Known Name(s)



265 Dixwell Ave. New Haven, CT

Establishment Type(s)

Restaurant, Night Club

Physical Status


Detailed History

During the Great Migration, Black laborers from the South began relocating to Northern cities such as New Haven in search of better job opportunities. Between the 1910s to 1940s and beyond, Black migrants found jobs in New Haven's industries, particularly at the Winchester Rifle factory. Many settled in the Dixwell neighborhood, already a center of African American businesses, culture, institutions, and residences.

One of the neighborhood's most famous establishments was the Monterey Jazz Club, founded by vaudeville entertainer Rufus Greenlee in 1934. Listed in The Green Book from 1947 to 1967, the Monterey was a prime dining and entertainment destination for Black travelers visiting New Haven or simply passing through. The club hosted great entertainers from across the country, including Charlie Parker, John Coltrane, Ella Fitzgerald, and Billie Holiday. As stated by Rufus Greenlee's daughter, Delores Greenlee, in an interview with WSHU Public Radio, "A lot of people came through, Nat King Cole. We had a live album recording there with [jazz organist] Johnny Hammond Smith, and he recorded 'Black Coffee.' One of the songs is named after me, thank you."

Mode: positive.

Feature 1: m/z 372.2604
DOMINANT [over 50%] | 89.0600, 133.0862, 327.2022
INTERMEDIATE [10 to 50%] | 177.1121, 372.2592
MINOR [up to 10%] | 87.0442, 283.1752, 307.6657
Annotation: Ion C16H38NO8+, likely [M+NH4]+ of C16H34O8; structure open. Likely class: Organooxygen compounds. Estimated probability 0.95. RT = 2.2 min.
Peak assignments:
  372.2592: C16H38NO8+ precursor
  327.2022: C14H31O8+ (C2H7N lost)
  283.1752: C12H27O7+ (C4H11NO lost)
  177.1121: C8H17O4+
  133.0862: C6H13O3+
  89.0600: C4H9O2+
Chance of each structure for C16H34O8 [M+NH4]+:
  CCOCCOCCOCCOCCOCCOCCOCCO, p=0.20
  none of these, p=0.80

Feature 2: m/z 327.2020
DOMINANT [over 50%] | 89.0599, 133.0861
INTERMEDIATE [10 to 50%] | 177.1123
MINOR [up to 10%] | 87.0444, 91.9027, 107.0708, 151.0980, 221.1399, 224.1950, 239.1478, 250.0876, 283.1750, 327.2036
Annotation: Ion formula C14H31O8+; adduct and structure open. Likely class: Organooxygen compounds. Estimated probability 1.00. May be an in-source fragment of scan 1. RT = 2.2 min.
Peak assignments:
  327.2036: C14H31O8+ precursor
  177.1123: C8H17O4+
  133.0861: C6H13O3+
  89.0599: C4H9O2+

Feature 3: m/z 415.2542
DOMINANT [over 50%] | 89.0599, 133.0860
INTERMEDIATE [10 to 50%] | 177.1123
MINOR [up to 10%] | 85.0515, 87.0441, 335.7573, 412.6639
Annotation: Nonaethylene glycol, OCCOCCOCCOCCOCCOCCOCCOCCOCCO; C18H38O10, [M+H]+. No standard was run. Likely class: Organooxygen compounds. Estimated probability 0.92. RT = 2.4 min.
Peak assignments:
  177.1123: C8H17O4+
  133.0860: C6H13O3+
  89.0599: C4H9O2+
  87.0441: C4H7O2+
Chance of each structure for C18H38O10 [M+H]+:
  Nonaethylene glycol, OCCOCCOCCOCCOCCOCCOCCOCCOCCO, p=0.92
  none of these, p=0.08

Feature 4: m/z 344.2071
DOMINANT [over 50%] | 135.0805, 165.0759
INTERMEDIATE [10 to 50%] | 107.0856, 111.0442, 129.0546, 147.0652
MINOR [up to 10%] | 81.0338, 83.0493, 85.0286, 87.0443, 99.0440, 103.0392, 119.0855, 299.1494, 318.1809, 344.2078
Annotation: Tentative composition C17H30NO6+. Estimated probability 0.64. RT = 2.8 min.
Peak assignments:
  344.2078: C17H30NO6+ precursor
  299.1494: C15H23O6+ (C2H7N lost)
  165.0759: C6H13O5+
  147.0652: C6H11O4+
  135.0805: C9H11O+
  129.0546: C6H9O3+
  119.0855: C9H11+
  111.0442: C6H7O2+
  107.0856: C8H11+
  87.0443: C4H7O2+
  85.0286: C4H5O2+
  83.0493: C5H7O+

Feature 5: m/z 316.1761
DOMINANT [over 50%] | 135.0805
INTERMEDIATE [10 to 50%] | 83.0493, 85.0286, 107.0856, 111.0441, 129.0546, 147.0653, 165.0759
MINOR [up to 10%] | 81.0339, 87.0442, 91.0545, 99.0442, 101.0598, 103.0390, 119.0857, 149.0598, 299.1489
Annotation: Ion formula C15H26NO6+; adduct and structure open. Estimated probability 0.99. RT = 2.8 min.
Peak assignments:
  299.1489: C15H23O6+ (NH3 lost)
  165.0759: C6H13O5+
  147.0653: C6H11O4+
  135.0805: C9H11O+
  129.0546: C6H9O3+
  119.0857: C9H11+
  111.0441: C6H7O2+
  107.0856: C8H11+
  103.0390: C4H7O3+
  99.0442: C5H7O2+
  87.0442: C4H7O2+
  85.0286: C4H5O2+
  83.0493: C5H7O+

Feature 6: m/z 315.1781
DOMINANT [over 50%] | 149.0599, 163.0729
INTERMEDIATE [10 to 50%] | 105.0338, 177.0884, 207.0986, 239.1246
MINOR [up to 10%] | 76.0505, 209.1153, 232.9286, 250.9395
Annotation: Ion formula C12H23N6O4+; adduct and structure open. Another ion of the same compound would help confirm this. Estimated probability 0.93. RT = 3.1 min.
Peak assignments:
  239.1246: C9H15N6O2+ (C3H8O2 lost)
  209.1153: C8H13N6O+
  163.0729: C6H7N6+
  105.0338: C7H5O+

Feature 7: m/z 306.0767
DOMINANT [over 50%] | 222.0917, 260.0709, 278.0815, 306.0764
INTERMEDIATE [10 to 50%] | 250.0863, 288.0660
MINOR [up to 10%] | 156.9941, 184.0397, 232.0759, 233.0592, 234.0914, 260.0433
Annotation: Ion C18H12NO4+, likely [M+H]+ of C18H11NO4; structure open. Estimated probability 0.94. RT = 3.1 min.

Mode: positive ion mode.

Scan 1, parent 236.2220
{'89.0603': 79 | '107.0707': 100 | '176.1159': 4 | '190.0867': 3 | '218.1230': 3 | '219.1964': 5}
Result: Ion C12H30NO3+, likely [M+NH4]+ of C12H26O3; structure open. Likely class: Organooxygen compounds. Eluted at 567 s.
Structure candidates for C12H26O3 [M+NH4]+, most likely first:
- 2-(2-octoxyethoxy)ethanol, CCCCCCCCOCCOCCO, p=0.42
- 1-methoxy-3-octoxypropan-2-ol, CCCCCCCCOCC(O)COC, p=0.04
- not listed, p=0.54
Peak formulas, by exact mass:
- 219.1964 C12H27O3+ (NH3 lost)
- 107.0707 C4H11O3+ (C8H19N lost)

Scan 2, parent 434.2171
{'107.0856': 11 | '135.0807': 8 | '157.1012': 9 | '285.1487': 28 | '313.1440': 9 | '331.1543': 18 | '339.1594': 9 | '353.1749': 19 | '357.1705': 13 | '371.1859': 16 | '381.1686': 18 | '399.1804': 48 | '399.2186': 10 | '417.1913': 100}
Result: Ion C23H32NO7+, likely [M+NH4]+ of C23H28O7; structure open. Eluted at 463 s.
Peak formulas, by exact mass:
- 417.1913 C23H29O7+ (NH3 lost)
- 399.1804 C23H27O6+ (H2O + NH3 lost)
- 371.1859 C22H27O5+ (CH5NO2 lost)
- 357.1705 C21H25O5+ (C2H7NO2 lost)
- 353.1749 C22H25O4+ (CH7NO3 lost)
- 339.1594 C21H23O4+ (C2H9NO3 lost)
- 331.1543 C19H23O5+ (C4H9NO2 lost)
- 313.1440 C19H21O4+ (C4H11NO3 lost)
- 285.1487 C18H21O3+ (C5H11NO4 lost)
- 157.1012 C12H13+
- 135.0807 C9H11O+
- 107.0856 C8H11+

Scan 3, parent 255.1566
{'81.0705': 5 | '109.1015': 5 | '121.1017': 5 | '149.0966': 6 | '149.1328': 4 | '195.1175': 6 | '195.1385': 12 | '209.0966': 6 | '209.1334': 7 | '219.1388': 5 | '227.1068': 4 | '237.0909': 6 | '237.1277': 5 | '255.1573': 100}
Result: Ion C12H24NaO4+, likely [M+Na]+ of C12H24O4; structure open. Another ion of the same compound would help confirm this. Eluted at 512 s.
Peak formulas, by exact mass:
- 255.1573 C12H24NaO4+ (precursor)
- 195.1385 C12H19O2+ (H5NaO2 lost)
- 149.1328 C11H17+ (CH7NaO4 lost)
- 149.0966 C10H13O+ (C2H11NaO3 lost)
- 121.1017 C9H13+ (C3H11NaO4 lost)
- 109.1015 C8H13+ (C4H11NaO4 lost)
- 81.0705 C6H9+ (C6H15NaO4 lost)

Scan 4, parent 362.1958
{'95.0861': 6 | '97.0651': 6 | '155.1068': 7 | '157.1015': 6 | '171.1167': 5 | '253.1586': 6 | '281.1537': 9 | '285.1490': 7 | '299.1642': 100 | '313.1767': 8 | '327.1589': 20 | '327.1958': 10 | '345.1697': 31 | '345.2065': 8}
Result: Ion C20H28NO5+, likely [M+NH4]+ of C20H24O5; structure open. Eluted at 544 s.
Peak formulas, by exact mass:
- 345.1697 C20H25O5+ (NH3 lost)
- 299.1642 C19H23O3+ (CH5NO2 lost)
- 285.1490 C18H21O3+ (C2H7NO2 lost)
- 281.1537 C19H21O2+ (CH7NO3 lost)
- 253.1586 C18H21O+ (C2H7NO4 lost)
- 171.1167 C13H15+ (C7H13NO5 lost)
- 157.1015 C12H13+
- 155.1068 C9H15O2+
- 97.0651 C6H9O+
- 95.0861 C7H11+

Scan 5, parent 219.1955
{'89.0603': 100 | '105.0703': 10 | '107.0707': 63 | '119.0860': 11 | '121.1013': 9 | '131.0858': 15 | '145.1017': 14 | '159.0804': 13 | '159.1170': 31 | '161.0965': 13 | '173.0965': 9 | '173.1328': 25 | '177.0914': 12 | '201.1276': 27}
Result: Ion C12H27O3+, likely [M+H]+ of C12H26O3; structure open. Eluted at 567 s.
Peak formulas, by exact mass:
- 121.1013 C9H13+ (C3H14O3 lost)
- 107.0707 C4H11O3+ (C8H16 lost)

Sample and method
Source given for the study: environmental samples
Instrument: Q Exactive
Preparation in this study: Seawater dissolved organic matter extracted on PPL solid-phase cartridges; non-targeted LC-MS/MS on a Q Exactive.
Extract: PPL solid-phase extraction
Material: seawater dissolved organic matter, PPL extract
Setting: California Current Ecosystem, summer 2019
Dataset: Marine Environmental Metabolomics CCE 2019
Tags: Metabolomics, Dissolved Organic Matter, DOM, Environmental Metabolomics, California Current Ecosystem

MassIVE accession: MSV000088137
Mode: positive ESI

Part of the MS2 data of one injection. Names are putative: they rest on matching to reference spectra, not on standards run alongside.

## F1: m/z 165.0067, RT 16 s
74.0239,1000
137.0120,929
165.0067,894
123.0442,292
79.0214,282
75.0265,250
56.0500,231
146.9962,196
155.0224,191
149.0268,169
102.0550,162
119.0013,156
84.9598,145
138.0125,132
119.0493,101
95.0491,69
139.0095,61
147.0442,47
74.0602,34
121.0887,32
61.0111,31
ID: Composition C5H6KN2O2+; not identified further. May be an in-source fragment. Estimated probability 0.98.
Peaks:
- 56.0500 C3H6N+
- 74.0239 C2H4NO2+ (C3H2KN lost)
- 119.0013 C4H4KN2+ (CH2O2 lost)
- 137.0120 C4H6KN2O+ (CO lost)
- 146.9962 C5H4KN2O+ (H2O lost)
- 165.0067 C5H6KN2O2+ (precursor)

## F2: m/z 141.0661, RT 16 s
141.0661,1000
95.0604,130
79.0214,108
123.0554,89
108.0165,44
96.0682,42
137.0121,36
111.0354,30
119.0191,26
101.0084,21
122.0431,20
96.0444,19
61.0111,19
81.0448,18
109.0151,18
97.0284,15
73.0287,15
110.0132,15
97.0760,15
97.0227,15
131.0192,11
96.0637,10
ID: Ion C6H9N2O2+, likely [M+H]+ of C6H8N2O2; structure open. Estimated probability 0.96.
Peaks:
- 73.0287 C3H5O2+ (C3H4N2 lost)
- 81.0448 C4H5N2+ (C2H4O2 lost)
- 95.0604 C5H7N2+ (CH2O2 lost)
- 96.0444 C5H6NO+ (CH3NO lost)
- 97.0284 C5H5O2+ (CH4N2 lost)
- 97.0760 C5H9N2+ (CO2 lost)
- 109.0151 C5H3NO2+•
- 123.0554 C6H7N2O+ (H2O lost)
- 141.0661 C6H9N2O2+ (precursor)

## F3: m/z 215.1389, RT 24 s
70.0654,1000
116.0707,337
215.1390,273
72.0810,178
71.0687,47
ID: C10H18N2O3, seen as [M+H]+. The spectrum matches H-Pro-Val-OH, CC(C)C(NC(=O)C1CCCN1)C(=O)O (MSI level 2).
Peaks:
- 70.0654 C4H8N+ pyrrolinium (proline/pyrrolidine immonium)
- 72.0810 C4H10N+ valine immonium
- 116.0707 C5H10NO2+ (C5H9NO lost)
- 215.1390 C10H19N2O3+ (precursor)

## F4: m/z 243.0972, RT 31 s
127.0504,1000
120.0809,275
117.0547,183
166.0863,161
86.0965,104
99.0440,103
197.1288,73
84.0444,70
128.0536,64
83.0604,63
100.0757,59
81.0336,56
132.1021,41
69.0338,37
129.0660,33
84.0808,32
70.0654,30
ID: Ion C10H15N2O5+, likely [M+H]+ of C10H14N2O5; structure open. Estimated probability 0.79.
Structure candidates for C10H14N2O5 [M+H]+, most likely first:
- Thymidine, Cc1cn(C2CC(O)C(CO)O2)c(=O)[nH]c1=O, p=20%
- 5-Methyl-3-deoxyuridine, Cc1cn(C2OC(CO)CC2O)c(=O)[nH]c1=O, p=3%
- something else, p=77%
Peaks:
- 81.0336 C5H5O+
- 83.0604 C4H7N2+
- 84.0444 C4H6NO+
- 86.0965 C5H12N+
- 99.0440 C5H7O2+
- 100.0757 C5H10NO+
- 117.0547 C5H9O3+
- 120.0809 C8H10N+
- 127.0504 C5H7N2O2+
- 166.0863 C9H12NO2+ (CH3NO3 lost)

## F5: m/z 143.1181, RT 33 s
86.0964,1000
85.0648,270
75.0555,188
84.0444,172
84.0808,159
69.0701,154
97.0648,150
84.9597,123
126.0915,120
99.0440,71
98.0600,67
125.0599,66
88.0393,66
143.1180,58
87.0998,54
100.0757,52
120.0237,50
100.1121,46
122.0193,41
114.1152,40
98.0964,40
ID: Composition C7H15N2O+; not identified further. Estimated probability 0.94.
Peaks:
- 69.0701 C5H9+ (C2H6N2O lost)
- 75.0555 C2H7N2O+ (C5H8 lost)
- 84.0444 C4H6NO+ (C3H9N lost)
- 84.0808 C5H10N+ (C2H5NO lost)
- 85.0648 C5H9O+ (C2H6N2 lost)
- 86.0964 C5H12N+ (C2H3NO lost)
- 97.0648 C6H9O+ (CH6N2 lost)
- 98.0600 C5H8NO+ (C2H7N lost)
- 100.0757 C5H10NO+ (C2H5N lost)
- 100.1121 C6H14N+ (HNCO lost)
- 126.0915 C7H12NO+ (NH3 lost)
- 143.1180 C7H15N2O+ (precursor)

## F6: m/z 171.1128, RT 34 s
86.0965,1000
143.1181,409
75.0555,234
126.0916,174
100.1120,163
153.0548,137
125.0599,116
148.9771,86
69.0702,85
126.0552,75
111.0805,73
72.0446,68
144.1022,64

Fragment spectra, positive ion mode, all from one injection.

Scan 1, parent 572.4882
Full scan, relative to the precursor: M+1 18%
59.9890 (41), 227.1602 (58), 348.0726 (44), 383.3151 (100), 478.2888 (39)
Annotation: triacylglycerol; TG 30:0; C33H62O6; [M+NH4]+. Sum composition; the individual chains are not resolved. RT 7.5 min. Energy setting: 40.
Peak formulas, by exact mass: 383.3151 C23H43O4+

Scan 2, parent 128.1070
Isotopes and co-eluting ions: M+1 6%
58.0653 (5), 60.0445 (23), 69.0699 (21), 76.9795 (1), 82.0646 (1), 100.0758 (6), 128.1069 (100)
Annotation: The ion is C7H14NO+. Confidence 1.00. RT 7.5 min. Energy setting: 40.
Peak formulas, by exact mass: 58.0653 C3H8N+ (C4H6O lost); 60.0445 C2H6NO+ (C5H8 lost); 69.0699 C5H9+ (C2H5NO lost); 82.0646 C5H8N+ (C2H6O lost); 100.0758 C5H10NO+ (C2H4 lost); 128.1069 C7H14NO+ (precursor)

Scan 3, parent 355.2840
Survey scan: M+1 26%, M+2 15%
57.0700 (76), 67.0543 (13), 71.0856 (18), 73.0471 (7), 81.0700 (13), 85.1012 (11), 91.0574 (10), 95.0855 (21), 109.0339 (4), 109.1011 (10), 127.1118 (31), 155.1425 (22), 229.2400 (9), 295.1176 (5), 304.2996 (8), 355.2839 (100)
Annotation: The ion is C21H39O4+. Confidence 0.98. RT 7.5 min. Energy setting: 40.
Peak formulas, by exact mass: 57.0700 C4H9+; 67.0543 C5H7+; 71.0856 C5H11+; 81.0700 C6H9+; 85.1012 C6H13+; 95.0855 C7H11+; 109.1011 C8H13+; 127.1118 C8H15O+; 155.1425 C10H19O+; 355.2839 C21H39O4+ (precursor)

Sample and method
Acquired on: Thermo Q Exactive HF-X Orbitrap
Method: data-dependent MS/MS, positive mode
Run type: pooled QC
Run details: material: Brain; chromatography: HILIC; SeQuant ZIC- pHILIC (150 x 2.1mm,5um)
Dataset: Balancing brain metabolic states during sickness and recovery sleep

Rufus Greenlee died in 1963. In 1988, the Monterey was refurbished and reopened as a cafe by his daughters, Delores Greenlee and Virginia Wells. However, the cafe had closed by 1991 and its fate remained uncertain until January 2023, when the New Haven Board of Alders' Community Development Committee unanimously approved the plan to purchase the building. According to Livable City Initiative Executive Director Arlevia Samuel, officials want to engage with the Dixwell community to determine what to do with the building. Current plans focus on renovating the building to include a commercial ground floor with an affordable residential unit upstairs.

Listed in the Winchester Repeating Arms National Register Historic District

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